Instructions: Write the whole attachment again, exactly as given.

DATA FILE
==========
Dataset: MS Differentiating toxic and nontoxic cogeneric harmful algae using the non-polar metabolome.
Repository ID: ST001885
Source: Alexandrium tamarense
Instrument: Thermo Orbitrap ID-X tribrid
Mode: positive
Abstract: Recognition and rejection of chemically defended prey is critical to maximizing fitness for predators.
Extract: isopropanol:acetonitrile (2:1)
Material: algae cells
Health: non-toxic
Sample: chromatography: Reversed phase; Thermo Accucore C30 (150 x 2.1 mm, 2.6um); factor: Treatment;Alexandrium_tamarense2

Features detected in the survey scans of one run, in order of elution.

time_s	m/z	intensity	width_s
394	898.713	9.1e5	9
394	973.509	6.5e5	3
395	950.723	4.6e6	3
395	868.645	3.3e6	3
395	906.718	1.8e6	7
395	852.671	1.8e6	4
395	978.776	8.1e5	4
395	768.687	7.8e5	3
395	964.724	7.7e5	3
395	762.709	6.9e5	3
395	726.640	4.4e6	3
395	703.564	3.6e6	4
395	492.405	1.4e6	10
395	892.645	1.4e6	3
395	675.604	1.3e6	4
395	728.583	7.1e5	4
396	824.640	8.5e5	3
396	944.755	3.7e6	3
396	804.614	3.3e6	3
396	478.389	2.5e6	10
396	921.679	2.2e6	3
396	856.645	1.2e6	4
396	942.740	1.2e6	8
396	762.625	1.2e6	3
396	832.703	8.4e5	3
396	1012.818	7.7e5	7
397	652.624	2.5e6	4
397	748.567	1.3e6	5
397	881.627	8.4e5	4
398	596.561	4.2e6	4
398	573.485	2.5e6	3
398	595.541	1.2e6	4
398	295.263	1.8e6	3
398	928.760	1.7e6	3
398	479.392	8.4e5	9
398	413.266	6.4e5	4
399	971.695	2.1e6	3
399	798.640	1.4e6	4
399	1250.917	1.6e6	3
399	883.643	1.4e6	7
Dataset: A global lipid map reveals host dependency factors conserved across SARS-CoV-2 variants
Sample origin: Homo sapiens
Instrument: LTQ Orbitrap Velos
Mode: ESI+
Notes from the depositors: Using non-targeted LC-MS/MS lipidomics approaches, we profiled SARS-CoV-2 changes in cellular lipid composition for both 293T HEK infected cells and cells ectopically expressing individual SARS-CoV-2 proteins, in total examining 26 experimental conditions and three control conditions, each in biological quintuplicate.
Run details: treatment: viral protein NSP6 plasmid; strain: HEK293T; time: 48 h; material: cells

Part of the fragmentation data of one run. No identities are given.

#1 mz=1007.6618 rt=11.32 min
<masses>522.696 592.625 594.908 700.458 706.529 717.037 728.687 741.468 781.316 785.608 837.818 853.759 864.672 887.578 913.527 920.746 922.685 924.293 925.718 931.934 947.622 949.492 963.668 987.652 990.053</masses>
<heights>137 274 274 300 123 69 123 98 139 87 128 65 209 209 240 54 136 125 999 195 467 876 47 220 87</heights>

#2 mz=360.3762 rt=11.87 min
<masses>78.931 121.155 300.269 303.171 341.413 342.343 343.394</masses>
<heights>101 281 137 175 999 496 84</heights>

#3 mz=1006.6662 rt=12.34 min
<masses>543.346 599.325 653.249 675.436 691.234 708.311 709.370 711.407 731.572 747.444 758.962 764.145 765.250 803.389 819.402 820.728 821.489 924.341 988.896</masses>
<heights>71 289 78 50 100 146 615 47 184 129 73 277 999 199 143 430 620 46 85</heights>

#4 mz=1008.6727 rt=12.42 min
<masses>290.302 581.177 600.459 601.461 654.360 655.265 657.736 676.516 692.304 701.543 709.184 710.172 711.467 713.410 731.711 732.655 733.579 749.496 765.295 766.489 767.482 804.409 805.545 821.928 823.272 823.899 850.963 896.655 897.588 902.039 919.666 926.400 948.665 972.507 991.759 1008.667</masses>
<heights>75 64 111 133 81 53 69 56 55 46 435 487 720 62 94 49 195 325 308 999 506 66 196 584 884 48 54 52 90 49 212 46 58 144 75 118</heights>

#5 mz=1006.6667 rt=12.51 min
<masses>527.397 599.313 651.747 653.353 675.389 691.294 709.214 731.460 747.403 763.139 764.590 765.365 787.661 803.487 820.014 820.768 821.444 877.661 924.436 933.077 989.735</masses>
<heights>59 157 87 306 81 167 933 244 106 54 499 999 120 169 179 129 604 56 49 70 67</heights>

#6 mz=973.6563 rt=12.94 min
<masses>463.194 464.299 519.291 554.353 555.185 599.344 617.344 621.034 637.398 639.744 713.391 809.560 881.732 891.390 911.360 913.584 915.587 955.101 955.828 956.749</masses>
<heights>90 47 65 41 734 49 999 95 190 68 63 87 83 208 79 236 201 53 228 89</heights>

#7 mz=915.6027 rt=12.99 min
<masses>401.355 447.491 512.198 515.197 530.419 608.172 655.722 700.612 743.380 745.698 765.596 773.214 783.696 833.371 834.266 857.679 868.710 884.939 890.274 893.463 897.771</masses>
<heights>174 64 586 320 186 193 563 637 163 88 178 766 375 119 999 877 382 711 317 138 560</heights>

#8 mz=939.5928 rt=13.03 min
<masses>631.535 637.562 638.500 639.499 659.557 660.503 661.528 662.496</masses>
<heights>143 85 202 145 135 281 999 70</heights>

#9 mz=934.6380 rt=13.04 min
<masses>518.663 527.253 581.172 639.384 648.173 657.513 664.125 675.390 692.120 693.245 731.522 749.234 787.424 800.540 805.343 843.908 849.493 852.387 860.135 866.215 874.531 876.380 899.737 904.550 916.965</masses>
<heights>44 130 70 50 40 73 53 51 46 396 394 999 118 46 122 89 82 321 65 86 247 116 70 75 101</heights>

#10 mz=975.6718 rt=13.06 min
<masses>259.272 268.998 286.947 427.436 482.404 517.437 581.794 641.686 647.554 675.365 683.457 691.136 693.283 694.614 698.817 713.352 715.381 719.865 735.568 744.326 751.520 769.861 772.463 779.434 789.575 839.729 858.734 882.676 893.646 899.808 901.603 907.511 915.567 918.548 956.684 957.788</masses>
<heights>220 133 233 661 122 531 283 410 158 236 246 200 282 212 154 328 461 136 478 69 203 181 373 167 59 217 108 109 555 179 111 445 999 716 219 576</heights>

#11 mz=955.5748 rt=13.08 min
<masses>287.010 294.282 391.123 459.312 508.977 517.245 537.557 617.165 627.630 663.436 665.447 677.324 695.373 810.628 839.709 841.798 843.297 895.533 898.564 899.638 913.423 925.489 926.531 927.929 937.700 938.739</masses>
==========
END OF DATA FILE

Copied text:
Dataset: MS Differentiating toxic and nontoxic cogeneric harmful algae using the non-polar metabolome.
Repository ID: ST001885
Source: Alexandrium tamarense
Instrument: Thermo Orbitrap ID-X tribrid
Mode: positive
Abstract: Recognition and rejection of chemically defended prey is critical to maximizing fitness for predators.
Extract: isopropanol:acetonitrile (2:1)
Material: algae cells
Health: non-toxic
Sample: chromatography: Reversed phase; Thermo Accucore C30 (150 x 2.1 mm, 2.6um); factor: Treatment;Alexandrium_tamarense2

Features detected in the survey scans of one run, in order of elution.

time_s	m/z	intensity	width_s
394	898.713	9.1e5	9
394	973.509	6.5e5	3
395	950.723	4.6e6	3
395	868.645	3.3e6	3
395	906.718	1.8e6	7
395	852.671	1.8e6	4
395	978.776	8.1e5	4
395	768.687	7.8e5	3
395	964.724	7.7e5	3
395	762.709	6.9e5	3
395	726.640	4.4e6	3
395	703.564	3.6e6	4
395	492.405	1.4e6	10
395	892.645	1.4e6	3
395	675.604	1.3e6	4
395	728.583	7.1e5	4
396	824.640	8.5e5	3
396	944.755	3.7e6	3
396	804.614	3.3e6	3
396	478.389	2.5e6	10
396	921.679	2.2e6	3
396	856.645	1.2e6	4
396	942.740	1.2e6	8
396	762.625	1.2e6	3
396	832.703	8.4e5	3
396	1012.818	7.7e5	7
397	652.624	2.5e6	4
397	748.567	1.3e6	5
397	881.627	8.4e5	4
398	596.561	4.2e6	4
398	573.485	2.5e6	3
398	595.541	1.2e6	4
398	295.263	1.8e6	3
398	928.760	1.7e6	3
398	479.392	8.4e5	9
398	413.266	6.4e5	4
399	971.695	2.1e6	3
399	798.640	1.4e6	4
399	1250.917	1.6e6	3
399	883.643	1.4e6	7
Dataset: A global lipid map reveals host dependency factors conserved across SARS-CoV-2 variants
Sample origin: Homo sapiens
Instrument: LTQ Orbitrap Velos
Mode: ESI+
Notes from the depositors: Using non-targeted LC-MS/MS lipidomics approaches, we profiled SARS-CoV-2 changes in cellular lipid composition for both 293T HEK infected cells and cells ectopically expressing individual SARS-CoV-2 proteins, in total examining 26 experimental conditions and three control conditions, each in biological quintuplicate.
Run details: treatment: viral protein NSP6 plasmid; strain: HEK293T; time: 48 h; material: cells

Part of the fragmentation data of one run. No identities are given.

#1 mz=1007.6618 rt=11.32 min
<masses>522.696 592.625 594.908 700.458 706.529 717.037 728.687 741.468 781.316 785.608 837.818 853.759 864.672 887.578 913.527 920.746 922.685 924.293 925.718 931.934 947.622 949.492 963.668 987.652 990.053</masses>
<heights>137 274 274 300 123 69 123 98 139 87 128 65 209 209 240 54 136 125 999 195 467 876 47 220 87</heights>

#2 mz=360.3762 rt=11.87 min
<masses>78.931 121.155 300.269 303.171 341.413 342.343 343.394</masses>
<heights>101 281 137 175 999 496 84</heights>

#3 mz=1006.6662 rt=12.34 min
<masses>543.346 599.325 653.249 675.436 691.234 708.311 709.370 711.407 731.572 747.444 758.962 764.145 765.250 803.389 819.402 820.728 821.489 924.341 988.896</masses>
<heights>71 289 78 50 100 146 615 47 184 129 73 277 999 199 143 430 620 46 85</heights>

#4 mz=1008.6727 rt=12.42 min
<masses>290.302 581.177 600.459 601.461 654.360 655.265 657.736 676.516 692.304 701.543 709.184 710.172 711.467 713.410 731.711 732.655 733.579 749.496 765.295 766.489 767.482 804.409 805.545 821.928 823.272 823.899 850.963 896.655 897.588 902.039 919.666 926.400 948.665 972.507 991.759 1008.667</masses>
<heights>75 64 111 133 81 53 69 56 55 46 435 487 720 62 94 49 195 325 308 999 506 66 196 584 884 48 54 52 90 49 212 46 58 144 75 118</heights>

#5 mz=1006.6667 rt=12.51 min
<masses>527.397 599.313 651.747 653.353 675.389 691.294 709.214 731.460 747.403 763.139 764.590 765.365 787.661 803.487 820.014 820.768 821.444 877.661 924.436 933.077 989.735</masses>
<heights>59 157 87 306 81 167 933 244 106 54 499 999 120 169 179 129 604 56 49 70 67</heights>

#6 mz=973.6563 rt=12.94 min
<masses>463.194 464.299 519.291 554.353 555.185 599.344 617.344 621.034 637.398 639.744 713.391 809.560 881.732 891.390 911.360 913.584 915.587 955.101 955.828 956.749</masses>
<heights>90 47 65 41 734 49 999 95 190 68 63 87 83 208 79 236 201 53 228 89</heights>

#7 mz=915.6027 rt=12.99 min
<masses>401.355 447.491 512.198 515.197 530.419 608.172 655.722 700.612 743.380 745.698 765.596 773.214 783.696 833.371 834.266 857.679 868.710 884.939 890.274 893.463 897.771</masses>
<heights>174 64 586 320 186 193 563 637 163 88 178 766 375 119 999 877 382 711 317 138 560</heights>

#8 mz=939.5928 rt=13.03 min
<masses>631.535 637.562 638.500 639.499 659.557 660.503 661.528 662.496</masses>
<heights>143 85 202 145 135 281 999 70</heights>

#9 mz=934.6380 rt=13.04 min
<masses>518.663 527.253 581.172 639.384 648.173 657.513 664.125 675.390 692.120 693.245 731.522 749.234 787.424 800.540 805.343 843.908 849.493 852.387 860.135 866.215 874.531 876.380 899.737 904.550 916.965</masses>
<heights>44 130 70 50 40 73 53 51 46 396 394 999 118 46 122 89 82 321 65 86 247 116 70 75 101</heights>

#10 mz=975.6718 rt=13.06 min
<masses>259.272 268.998 286.947 427.436 482.404 517.437 581.794 641.686 647.554 675.365 683.457 691.136 693.283 694.614 698.817 713.352 715.381 719.865 735.568 744.326 751.520 769.861 772.463 779.434 789.575 839.729 858.734 882.676 893.646 899.808 901.603 907.511 915.567 918.548 956.684 957.788</masses>
<heights>220 133 233 661 122 531 283 410 158 236 246 200 282 212 154 328 461 136 478 69 203 181 373 167 59 217 108 109 555 179 111 445 999 716 219 576</heights>

#11 mz=955.5748 rt=13.08 min
<masses>287.010 294.282 391.123 459.312 508.977 517.245 537.557 617.165 627.630 663.436 665.447 677.324 695.373 810.628 839.709 841.798 843.297 895.533 898.564 899.638 913.423 925.489 926.531 927.929 937.700 938.739</masses>